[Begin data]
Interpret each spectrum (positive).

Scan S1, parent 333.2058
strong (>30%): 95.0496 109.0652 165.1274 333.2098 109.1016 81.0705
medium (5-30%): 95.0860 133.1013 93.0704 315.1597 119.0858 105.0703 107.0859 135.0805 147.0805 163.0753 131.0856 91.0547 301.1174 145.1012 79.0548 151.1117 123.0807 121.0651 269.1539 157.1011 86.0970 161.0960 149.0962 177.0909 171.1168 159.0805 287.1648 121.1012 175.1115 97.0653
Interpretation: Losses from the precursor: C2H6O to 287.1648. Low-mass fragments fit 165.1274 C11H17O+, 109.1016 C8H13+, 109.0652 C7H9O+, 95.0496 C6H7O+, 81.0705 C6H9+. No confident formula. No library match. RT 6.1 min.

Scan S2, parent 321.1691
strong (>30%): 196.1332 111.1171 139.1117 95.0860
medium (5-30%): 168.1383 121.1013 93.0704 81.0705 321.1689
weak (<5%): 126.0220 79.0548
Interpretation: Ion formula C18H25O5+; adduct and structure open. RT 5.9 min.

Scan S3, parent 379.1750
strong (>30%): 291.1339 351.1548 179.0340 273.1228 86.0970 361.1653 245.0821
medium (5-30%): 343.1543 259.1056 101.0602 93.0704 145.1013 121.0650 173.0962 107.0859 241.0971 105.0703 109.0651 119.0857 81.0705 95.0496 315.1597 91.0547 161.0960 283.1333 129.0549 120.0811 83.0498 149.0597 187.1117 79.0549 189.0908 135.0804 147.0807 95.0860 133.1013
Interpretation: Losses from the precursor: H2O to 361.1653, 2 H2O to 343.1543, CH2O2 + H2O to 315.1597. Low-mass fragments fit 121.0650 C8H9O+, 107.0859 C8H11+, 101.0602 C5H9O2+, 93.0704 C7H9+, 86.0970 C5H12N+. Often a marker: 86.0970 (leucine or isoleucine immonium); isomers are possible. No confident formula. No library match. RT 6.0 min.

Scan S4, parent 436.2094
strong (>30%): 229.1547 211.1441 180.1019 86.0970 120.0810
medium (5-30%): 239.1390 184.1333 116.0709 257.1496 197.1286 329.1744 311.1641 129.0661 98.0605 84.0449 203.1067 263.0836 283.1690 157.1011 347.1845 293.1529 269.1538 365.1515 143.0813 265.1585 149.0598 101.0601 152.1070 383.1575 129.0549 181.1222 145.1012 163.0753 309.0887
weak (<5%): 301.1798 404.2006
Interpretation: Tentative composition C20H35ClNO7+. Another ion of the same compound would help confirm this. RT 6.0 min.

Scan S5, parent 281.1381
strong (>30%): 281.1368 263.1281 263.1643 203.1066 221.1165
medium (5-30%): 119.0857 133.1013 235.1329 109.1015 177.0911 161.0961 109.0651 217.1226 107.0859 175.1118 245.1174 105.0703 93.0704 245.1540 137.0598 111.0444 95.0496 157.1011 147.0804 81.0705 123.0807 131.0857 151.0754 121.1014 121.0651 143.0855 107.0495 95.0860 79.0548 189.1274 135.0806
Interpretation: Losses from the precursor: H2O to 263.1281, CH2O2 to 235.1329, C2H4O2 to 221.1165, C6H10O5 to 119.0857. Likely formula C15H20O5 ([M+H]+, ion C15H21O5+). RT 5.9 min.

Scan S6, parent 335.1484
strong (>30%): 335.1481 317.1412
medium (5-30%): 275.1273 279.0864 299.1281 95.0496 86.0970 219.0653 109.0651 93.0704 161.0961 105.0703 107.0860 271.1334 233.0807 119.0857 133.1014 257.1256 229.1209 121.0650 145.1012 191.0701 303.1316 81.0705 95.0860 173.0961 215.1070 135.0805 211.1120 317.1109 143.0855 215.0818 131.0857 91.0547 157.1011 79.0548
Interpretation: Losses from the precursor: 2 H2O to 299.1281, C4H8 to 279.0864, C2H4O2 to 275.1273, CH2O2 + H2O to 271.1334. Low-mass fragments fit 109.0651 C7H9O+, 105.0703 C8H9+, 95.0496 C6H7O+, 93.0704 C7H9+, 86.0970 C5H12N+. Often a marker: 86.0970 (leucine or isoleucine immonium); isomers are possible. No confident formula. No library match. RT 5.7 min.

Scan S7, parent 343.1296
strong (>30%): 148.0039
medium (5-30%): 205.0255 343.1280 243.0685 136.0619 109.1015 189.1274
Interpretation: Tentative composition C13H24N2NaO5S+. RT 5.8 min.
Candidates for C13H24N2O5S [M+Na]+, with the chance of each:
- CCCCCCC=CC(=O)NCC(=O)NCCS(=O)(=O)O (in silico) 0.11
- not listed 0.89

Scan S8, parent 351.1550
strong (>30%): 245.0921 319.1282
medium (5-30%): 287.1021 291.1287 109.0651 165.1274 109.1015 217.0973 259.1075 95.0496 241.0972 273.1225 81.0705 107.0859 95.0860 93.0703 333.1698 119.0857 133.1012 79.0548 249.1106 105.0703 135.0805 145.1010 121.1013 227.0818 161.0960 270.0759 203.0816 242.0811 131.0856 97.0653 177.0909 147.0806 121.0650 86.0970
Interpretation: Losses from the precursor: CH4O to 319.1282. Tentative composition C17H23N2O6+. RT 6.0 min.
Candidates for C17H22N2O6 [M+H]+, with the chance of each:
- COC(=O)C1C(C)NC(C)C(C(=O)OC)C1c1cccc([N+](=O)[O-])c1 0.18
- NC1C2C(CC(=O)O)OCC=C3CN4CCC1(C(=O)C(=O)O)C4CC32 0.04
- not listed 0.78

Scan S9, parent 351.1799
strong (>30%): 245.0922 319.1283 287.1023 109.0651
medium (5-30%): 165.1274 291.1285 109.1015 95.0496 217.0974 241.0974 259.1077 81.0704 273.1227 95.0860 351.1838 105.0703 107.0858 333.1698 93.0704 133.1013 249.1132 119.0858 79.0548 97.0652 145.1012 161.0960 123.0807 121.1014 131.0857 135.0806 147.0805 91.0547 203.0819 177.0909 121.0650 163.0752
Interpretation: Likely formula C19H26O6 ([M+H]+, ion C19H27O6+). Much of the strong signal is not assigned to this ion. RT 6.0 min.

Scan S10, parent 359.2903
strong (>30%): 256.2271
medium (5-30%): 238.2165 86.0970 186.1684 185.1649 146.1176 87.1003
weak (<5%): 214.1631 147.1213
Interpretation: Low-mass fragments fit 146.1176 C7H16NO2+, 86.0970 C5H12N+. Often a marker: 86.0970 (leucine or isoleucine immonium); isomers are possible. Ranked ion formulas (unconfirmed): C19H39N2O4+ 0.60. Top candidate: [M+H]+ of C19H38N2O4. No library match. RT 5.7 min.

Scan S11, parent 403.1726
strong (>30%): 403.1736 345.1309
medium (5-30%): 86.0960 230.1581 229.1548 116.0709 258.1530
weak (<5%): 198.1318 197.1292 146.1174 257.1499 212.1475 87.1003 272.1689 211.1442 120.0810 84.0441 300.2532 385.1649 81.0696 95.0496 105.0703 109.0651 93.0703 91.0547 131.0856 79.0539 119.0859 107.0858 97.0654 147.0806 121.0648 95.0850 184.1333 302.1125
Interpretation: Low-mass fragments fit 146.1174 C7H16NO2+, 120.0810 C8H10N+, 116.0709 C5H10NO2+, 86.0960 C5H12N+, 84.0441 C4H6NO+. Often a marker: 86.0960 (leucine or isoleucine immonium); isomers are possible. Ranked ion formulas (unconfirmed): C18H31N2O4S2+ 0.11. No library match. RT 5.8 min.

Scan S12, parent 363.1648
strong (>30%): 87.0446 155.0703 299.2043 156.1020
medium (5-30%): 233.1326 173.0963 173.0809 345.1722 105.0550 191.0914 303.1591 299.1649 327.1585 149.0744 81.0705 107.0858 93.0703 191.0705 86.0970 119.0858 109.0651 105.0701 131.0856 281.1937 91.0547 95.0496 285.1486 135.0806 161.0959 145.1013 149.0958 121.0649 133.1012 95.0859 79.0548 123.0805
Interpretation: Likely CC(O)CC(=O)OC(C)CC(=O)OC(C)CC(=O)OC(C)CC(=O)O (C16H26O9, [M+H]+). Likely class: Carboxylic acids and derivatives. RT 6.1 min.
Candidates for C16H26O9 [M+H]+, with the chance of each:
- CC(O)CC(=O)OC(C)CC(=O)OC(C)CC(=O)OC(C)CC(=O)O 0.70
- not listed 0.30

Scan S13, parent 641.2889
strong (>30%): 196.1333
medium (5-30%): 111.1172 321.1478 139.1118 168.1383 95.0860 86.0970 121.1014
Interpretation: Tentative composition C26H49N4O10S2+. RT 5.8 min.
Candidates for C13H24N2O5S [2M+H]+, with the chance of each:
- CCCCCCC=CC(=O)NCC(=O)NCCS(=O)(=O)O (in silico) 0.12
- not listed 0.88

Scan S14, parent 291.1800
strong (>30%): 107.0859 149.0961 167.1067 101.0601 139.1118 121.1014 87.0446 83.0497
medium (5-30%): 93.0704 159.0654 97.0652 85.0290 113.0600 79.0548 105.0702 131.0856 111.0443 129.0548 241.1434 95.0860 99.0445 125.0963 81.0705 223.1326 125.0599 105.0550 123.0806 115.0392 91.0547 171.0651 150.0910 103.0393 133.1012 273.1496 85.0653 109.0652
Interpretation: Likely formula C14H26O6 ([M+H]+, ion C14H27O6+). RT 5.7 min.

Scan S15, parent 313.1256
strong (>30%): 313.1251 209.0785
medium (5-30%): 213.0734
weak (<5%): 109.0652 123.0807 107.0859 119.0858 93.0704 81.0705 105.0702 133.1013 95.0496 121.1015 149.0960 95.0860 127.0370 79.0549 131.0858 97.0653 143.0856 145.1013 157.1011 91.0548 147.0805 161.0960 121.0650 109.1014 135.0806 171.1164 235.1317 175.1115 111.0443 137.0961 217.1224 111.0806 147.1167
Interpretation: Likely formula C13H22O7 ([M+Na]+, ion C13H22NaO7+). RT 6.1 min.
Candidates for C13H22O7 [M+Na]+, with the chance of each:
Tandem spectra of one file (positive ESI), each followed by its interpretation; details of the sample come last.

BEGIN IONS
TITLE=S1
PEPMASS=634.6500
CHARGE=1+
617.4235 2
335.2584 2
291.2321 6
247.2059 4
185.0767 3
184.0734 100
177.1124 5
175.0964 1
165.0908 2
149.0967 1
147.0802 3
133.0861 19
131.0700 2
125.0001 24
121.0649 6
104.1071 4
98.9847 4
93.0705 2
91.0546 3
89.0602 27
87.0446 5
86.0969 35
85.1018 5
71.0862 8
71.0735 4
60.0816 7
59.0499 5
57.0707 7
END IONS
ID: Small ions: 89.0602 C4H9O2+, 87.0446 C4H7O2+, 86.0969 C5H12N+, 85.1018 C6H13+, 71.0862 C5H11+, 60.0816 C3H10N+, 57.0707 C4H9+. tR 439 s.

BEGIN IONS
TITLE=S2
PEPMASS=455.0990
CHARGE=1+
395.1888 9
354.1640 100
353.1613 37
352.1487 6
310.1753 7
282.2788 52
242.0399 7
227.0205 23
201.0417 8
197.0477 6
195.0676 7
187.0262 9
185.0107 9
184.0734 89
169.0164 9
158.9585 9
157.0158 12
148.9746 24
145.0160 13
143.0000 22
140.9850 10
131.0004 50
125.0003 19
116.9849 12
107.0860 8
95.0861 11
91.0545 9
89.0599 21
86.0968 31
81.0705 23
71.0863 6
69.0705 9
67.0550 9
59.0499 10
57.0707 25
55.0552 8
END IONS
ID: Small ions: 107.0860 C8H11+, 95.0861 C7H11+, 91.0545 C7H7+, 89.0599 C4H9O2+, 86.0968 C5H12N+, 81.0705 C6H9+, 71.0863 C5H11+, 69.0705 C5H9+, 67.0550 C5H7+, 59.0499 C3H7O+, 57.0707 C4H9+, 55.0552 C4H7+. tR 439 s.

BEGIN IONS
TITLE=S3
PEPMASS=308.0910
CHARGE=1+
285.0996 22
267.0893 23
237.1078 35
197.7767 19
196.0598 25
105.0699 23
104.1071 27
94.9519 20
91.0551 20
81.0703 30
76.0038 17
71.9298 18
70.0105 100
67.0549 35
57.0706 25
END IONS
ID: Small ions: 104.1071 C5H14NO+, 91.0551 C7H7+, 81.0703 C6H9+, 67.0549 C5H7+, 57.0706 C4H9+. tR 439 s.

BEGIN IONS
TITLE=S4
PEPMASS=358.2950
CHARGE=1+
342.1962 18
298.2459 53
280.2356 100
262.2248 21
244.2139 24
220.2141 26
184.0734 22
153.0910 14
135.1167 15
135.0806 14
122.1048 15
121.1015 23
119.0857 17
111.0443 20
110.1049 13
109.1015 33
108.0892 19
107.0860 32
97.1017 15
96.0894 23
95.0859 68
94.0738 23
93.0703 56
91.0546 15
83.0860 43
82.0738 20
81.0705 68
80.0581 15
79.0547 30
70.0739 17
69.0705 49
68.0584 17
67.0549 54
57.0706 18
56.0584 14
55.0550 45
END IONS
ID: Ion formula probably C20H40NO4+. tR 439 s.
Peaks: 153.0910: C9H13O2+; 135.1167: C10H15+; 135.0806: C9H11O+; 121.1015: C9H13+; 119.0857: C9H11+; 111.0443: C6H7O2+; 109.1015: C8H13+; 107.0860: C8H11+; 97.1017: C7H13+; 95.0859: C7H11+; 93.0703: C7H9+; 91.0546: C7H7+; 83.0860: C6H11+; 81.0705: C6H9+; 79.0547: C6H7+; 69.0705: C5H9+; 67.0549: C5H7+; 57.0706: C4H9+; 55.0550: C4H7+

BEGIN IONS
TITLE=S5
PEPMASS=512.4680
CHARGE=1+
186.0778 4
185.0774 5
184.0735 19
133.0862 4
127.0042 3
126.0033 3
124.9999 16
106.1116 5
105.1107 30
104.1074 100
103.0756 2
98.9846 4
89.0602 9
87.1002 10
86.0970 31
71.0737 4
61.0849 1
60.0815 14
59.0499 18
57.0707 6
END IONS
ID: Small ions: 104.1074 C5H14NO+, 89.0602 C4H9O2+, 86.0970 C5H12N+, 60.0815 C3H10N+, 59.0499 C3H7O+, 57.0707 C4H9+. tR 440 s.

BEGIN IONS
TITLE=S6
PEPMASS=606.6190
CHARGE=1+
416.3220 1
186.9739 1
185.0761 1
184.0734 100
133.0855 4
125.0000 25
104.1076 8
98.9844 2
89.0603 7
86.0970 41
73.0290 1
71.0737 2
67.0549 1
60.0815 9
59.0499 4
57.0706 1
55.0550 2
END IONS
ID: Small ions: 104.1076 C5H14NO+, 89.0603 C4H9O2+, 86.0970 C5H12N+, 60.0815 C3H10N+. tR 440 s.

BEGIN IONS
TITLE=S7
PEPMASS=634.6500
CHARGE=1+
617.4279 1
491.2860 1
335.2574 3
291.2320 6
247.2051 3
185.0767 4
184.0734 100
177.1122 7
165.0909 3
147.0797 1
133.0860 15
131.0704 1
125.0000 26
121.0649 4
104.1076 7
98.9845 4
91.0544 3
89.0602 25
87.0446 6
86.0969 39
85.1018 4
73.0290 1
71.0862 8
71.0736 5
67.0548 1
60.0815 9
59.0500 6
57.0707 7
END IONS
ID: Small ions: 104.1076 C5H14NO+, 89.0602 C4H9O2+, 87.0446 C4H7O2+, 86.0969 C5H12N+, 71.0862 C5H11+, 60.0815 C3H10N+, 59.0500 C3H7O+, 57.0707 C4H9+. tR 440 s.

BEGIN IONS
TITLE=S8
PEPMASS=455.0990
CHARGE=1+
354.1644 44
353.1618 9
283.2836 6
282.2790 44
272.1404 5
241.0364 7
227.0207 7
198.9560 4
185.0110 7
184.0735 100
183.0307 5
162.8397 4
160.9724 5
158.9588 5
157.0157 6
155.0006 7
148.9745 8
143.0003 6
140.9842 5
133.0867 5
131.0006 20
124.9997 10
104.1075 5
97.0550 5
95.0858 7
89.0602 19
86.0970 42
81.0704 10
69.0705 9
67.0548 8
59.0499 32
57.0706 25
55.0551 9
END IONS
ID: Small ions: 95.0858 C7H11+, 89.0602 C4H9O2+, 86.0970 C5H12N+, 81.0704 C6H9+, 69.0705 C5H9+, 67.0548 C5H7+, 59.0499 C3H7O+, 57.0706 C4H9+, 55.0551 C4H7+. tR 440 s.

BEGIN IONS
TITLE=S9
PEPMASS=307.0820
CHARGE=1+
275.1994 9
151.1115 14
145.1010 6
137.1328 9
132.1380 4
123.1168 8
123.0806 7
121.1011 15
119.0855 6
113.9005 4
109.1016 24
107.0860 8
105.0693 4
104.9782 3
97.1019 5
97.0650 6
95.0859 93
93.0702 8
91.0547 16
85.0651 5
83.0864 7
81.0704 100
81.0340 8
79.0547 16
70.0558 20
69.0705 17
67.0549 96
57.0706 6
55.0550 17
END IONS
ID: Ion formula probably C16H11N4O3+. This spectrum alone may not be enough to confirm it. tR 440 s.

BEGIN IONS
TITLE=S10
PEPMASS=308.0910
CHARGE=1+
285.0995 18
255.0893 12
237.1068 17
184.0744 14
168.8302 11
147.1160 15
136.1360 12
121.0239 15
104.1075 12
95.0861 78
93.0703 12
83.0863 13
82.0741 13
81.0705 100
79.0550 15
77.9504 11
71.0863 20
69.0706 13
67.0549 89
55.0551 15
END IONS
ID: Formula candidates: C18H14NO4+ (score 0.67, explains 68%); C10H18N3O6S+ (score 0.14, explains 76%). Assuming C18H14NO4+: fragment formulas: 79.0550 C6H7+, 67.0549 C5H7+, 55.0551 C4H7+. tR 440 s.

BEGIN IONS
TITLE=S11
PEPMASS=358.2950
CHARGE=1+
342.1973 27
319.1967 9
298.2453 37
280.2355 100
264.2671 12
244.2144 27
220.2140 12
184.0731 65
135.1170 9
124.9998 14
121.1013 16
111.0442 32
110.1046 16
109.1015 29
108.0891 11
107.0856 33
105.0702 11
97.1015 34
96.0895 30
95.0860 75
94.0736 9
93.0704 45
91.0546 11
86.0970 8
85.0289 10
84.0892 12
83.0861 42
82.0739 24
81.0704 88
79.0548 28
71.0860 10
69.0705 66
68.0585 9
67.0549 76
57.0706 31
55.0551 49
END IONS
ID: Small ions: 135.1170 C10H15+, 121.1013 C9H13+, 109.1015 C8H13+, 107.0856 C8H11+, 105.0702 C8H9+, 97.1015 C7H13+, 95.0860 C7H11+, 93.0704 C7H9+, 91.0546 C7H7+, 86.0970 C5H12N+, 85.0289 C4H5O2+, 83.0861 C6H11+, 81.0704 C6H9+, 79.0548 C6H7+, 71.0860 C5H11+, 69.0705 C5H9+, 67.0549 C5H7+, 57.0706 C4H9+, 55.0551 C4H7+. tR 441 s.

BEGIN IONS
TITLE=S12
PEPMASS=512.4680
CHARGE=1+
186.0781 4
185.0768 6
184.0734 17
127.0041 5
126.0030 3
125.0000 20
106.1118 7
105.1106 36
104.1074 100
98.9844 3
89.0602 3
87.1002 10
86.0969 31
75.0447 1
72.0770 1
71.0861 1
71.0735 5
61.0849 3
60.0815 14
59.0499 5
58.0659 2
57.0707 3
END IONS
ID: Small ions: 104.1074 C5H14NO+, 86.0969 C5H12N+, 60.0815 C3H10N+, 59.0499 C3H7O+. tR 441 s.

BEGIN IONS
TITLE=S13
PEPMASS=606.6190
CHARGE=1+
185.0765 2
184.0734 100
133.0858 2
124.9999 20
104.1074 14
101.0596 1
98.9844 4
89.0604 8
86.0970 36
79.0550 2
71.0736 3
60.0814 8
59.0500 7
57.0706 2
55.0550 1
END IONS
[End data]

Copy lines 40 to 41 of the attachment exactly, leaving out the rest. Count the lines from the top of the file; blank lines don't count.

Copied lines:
- COC(=O)C1C(C)NC(C)C(C(=O)OC)C1c1cccc([N+](=O)[O-])c1 0.18
- NC1C2C(CC(=O)O)OCC=C3CN4CCC1(C(=O)C(=O)O)C4CC32 0.04